From galloping horses to Indonesia's hero Husni Thamrin and a flame atop a tall tower, statues and monuments across the huge Indonesian capital Jakarta light up at night, adding some sparkle to the city.
Statues and monuments can be found across Jakarta, rare public art in a megacity of 10 million better known for drab tower blocks, chaotic slums and monster traffic jams.
Most are illuminated at night, and the lights go on automatically as darkness falls.
City officials work hard to keep the sites clean and in good shape, a difficult task as many of them sit at busy traffic intersections with lines of pollution-belching cars and buses streaming past.
The 22 statues in the city, most put up in the 1960s to 80s, are cleaned with water once a month, and sometimes soap if workers need to wipe off graffiti, said Nuraida Levianti, a Jakarta government official who deals with maintaining with sites.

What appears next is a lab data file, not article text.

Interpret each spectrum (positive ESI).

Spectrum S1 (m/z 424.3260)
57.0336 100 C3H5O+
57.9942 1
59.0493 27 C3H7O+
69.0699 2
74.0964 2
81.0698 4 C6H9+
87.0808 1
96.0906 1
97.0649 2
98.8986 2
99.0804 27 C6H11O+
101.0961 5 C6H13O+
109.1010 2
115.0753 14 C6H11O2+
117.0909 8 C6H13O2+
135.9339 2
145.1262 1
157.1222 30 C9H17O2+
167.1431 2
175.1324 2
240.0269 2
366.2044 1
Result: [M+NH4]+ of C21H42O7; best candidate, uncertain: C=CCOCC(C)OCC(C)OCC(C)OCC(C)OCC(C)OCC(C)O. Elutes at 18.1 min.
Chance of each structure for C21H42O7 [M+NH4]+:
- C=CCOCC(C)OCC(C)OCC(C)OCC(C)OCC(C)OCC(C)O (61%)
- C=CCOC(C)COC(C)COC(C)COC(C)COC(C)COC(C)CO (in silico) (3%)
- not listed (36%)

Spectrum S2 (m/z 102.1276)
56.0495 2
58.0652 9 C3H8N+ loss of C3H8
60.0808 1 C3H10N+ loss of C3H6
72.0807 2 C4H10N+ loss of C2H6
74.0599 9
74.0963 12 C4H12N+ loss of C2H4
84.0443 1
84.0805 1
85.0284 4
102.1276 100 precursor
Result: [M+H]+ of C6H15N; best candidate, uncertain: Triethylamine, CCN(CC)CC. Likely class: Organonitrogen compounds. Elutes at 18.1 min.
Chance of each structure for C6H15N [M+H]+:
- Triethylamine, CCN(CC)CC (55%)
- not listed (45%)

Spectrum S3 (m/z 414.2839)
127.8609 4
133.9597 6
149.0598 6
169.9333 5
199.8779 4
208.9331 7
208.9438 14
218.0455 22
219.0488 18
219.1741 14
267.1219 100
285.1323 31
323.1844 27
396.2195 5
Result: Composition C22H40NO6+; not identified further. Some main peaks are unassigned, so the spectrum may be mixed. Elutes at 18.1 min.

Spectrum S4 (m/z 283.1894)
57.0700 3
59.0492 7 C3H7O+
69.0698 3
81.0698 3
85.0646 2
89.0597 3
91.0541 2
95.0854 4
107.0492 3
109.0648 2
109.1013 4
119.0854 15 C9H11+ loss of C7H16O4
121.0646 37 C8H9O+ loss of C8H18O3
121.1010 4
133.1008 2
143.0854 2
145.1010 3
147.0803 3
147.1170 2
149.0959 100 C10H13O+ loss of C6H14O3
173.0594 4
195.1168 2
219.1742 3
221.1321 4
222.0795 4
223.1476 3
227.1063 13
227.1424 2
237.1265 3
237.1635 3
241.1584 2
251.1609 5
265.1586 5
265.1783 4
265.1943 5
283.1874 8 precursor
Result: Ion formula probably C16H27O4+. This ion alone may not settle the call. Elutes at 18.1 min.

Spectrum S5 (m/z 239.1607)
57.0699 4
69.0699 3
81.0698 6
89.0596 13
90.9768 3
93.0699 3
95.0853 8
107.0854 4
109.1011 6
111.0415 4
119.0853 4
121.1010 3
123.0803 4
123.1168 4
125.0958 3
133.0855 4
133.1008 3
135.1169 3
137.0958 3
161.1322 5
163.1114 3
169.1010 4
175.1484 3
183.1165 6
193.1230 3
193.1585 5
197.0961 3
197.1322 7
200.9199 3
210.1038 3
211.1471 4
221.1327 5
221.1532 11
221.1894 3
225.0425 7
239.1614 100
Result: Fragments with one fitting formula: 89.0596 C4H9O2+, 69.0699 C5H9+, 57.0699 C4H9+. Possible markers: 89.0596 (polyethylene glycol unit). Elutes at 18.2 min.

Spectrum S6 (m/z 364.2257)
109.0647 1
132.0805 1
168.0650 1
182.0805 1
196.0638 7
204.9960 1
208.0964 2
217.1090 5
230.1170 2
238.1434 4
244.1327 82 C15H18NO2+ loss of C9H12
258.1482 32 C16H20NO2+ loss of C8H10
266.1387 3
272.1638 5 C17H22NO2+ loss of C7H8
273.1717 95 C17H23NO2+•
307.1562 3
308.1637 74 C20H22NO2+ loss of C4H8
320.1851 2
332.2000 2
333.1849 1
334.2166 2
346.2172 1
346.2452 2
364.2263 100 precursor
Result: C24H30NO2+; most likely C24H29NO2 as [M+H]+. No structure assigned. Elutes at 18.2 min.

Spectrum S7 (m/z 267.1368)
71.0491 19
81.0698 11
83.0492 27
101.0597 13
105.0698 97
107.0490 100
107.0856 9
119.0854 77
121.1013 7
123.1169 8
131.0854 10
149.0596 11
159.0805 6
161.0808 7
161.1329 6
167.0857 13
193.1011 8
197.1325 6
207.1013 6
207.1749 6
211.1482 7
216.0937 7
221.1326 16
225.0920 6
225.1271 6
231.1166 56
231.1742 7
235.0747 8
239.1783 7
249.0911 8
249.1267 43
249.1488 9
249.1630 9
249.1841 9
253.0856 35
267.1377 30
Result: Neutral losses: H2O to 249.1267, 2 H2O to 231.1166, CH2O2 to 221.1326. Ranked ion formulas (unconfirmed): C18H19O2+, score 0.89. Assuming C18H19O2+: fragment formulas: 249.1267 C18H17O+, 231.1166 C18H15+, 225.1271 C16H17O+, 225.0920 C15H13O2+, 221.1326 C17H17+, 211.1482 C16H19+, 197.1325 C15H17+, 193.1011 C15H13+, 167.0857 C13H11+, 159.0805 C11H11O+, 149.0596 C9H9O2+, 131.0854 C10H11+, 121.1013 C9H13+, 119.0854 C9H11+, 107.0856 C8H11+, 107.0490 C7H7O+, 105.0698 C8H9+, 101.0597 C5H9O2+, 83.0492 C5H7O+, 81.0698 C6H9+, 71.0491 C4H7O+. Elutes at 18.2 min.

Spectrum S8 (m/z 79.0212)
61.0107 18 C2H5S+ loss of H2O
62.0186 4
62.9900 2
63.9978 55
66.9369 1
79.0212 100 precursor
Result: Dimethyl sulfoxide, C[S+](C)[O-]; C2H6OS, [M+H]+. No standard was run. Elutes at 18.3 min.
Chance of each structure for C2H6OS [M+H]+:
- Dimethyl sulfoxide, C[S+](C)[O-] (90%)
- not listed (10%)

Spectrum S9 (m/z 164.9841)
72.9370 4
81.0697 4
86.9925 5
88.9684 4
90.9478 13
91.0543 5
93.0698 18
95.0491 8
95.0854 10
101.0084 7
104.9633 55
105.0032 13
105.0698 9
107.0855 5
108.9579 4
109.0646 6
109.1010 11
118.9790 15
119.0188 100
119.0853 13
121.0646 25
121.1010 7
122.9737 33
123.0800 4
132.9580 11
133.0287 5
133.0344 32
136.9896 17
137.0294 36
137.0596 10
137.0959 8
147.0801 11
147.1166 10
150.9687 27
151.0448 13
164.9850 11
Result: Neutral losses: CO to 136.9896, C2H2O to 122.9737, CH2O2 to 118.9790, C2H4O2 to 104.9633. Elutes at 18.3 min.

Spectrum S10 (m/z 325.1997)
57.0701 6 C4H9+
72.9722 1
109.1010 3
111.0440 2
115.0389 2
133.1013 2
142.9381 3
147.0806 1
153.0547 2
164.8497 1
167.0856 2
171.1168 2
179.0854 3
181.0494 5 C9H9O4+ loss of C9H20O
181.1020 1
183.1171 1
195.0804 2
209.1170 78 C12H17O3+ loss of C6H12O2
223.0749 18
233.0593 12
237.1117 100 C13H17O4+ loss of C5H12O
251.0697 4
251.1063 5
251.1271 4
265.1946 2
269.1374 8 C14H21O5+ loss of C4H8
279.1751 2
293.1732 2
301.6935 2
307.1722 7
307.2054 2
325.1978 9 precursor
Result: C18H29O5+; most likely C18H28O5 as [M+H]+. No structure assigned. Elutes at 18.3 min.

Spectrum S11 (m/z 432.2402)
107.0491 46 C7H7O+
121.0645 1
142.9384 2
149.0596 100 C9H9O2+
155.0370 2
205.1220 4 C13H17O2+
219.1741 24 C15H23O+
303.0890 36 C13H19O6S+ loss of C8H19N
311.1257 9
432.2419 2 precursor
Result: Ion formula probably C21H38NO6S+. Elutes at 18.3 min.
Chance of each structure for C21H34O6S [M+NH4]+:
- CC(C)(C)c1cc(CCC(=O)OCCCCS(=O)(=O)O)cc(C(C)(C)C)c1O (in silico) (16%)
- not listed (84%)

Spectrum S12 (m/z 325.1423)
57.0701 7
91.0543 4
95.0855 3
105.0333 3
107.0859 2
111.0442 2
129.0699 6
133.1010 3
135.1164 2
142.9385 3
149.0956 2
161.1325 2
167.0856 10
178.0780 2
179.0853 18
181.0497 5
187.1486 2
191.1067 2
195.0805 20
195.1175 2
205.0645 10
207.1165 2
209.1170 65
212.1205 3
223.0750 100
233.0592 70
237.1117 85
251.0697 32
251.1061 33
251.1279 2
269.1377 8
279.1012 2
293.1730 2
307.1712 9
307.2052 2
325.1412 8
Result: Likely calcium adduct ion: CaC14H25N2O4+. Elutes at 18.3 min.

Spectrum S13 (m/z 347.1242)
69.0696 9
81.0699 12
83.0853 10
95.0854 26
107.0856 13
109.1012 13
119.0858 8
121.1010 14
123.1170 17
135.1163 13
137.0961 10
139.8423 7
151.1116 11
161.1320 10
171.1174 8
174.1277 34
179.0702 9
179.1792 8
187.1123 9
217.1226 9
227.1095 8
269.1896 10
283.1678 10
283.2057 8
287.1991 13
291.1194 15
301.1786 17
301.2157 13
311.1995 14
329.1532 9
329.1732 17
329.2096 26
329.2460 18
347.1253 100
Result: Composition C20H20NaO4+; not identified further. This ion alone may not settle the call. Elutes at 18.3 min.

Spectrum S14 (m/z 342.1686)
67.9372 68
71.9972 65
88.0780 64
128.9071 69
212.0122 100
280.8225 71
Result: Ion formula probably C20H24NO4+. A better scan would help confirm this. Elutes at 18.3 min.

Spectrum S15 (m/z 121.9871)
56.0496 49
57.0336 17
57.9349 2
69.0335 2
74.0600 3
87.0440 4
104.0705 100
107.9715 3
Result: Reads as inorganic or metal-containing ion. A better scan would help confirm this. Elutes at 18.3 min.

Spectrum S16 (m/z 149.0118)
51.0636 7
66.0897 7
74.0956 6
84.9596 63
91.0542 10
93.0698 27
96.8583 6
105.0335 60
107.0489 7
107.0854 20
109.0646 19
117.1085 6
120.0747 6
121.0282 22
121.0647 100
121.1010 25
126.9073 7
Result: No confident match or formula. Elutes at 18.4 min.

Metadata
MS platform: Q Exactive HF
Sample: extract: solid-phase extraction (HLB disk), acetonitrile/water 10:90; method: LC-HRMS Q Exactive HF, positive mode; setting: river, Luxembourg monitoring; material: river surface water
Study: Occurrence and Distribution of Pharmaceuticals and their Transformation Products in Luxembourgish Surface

One of the city's most famous statues is also one of the most challenging to keep clean.
The Dirgantara statue in south Jakarta, erected in the 1960s during the presidency of Sukarno, consists of a figure pointing to the sky on a tall, curving tower that juts out over a road.
"In order to clean the statue, one needs to climb it very carefully and understand how to clean it -- otherwise you will fall off," Levianti said.
Perhaps the best-known monument in the capital is the National Monument, a 130-metre (425-foot) tower topped with a gold model of a flame that looms over downtown Jakarta and commemorates Indonesia's struggle for independence from Dutch colonial rule.